March 22, 2020
I hope this blog post finds you and yours healthy and safe. Without a doubt, we all feel a certain degree of anxiety about Covid-19; if not for ourselves, certainly for our children and loved ones. This morning, as is my daily habit, I enjoyed my first cup of coffee in my wicker chair on the kitchen patio. I listened to the birds, checked out the growth of the peonies, and minutes later, as I watched my puppy happily run around the yard like a little heathen, the surrealism of that moment struck me to the core. While everyone on the planet is living through a deadly pandemic and economic disaster, my flower garden and soon, my vegetable and herb garden, (and Sophie for that matter) will do what they do–grow and thrive. Life will go on and we will get through this horrible time, but no one knows when this will end and what the world will look like after this virus is either eradicated or disappears back into nature.
As I type this blog post, Republicans and Democrats are still debating a $1.8 trillion Senate-led stimulus deal for our economy. In the US, there are still not enough masks, ventilators, or personal protective equipment for our doctors, nurses, health care workers, and mental health workers, who are heroes in my eyes. I would also add cleaning crews and those who work in grocery stores, restaurants, and banks. All heroes. The fact that the United States still doesn’t have enough Covid-19 tests for those who need to be tested is criminal. What the actual hell is going on? We are at war, for God’s sake. We’re in a global war against a deadly virus. I just heard that Trump decided to activate the National Guard and to enact the Defense Production Act. I’ll listen to that news conference a bit later to confirm. A step in the right direction, if he makes good on those decisions. Who the hell knows if it’s true or not.
On Friday, a psychiatrist who works at my daughter’s site in Northern Virginia (she’s a mental health therapist) resigned after citing concerns about inadequate safety in the face of Covid-19 in his county. Finally, the County approved teleworking for more sites, and it’s about damn time. My daughter’s workplace has been a major source of concern and unbelievable stress for her, her coworkers, me, and her brother, who lives and works in Bangkok with his girlfriend. This morning I learned their Bangkok work sites approved teleworking for their employees, thank God. My stress levels, which were creeping up last week, have lowered quite a bit. Everyone should stay home, if possible.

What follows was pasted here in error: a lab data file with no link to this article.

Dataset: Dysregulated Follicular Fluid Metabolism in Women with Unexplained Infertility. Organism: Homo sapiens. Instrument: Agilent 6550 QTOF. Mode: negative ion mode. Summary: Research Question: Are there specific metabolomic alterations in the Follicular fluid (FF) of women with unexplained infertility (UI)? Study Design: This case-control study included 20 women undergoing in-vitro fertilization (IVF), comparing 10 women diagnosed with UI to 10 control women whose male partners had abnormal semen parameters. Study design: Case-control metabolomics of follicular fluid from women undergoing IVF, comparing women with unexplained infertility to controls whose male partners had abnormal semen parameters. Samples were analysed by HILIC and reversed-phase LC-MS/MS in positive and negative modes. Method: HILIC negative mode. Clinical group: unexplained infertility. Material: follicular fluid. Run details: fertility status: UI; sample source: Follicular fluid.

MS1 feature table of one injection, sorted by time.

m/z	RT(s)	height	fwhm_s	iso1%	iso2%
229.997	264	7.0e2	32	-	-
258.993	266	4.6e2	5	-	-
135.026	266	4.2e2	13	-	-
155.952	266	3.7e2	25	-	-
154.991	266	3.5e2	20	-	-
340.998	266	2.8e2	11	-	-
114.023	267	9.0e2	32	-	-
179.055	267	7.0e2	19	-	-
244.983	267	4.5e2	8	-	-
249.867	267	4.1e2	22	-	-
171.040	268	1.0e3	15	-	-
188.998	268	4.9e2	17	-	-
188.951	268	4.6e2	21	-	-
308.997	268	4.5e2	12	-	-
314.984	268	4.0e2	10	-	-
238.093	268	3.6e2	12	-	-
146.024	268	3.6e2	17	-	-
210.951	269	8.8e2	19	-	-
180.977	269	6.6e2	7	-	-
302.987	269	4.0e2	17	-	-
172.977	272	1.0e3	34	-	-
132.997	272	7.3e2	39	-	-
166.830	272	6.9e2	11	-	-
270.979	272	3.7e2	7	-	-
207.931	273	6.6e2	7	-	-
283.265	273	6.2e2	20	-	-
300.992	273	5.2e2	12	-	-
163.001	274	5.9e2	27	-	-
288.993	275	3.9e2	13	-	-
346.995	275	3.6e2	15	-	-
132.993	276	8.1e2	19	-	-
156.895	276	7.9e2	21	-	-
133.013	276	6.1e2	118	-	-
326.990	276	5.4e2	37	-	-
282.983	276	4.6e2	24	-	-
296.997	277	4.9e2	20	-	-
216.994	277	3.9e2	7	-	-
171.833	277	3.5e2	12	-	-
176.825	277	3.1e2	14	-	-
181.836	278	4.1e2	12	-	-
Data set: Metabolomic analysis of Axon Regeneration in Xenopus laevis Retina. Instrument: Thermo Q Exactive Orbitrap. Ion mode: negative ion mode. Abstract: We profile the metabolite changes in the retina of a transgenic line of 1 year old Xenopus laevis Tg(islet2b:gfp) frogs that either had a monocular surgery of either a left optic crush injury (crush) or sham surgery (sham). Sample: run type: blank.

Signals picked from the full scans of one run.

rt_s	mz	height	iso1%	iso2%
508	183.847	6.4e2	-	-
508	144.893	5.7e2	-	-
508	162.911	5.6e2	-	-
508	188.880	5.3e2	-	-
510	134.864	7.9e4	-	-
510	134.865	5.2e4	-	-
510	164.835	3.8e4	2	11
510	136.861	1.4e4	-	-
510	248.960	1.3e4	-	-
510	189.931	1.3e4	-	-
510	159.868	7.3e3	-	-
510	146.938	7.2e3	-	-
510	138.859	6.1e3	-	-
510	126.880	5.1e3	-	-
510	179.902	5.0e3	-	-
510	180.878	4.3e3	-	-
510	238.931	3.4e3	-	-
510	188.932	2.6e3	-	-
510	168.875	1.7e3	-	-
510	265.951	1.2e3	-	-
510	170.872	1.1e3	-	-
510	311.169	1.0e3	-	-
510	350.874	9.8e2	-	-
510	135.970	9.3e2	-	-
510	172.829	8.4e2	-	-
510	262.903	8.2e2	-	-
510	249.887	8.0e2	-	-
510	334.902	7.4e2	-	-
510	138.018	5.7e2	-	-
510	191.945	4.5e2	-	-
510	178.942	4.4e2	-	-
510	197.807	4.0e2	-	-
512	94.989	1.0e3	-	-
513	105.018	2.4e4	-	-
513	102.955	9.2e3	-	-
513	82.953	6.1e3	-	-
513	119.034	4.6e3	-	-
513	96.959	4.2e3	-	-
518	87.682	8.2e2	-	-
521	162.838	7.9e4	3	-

My weekend entailed making sure I have enough food and non-perishable goods, water, and dog food. I cleared the pine armoire in the kitchen of decorative items and cookbooks and turned it into a food pantry. I held each item in my hands and thought how wonderful, but useless they were, which is strange because I love antiques. Those things don’t seem to matter at this time.
This week, I’ll continue to listen to online meditations and keep in touch with my kids, my family, and friends. I’m researching which food items freeze well. So far, lemons, limes, and bananas are on the ‘yes’ list and dairy products and legumes are next. Of course, I’ll keep writing, which isn’t easy, but necessary for my sanity these days.
My tips for staying grounded during your quarantine:
Breathe. Read. Connect. Chronicle this time in history. Practice stillness. Share information. Read aloud to your kids or grandkids via Skype. Meditate. Pray. Write poetry or short stories. Learn a new language or a new skill. Paint your kitchen. Order seeds and potting soil. Start a vegetable and herb garden in your yard or in containers. Take up knitting or sewing. Draw and paint. Wash your hands. Organize your closet(s). Order a thermometer. Find a meditation video on YouTube. Consider ordering an inhaler, if you have respiratory issues. I ordered mine from Amazon. Write your Congressional representatives and your Governors with your current concerns, opinions, and needs. Stay informed of current guidelines and news from the CDC and WHO. Don’t wait for Trump to do what he should have done months ago to reduce the spread of this pandemic–protect yourself and your family, stay home and stay safe.
It’s important to remain positive, informed, hopeful, and safe. We must remember that during this challenging, scary time, our emotions will be up and down. I might be okay today and you need to express yourself, so I will listen. I might need that from you tomorrow. None of our emotions will match on any given day. Some of us deal by posting funny virus memes, others will feel the need to share what they hope is useful information, and others will post quotes and stories of hope and faith. Let’s be patient and kind to each other. We are doing the best we can with what we have, and we must not forget the most vulnerable in our society.
Oh, and happy book anniversary to my first novel! A Decent Woman is available on Amazon in paperback and Kindle, smile. Take good care of yourself.
Puerto Rican-born Eleanor Parker Sapia is the author of the multi-award-winning, debut novel, A DECENT WOMAN, set in 1900 Puerto Rico, published by Winter Goose Publishing. Eleanor is featured in the anthology, Latina Authors and Their Muses. Eleanor currently lives in Berkeley County, West Virginia, where she is working on her second novel, THE LAMENTS, set in 1927 Puerto Rico.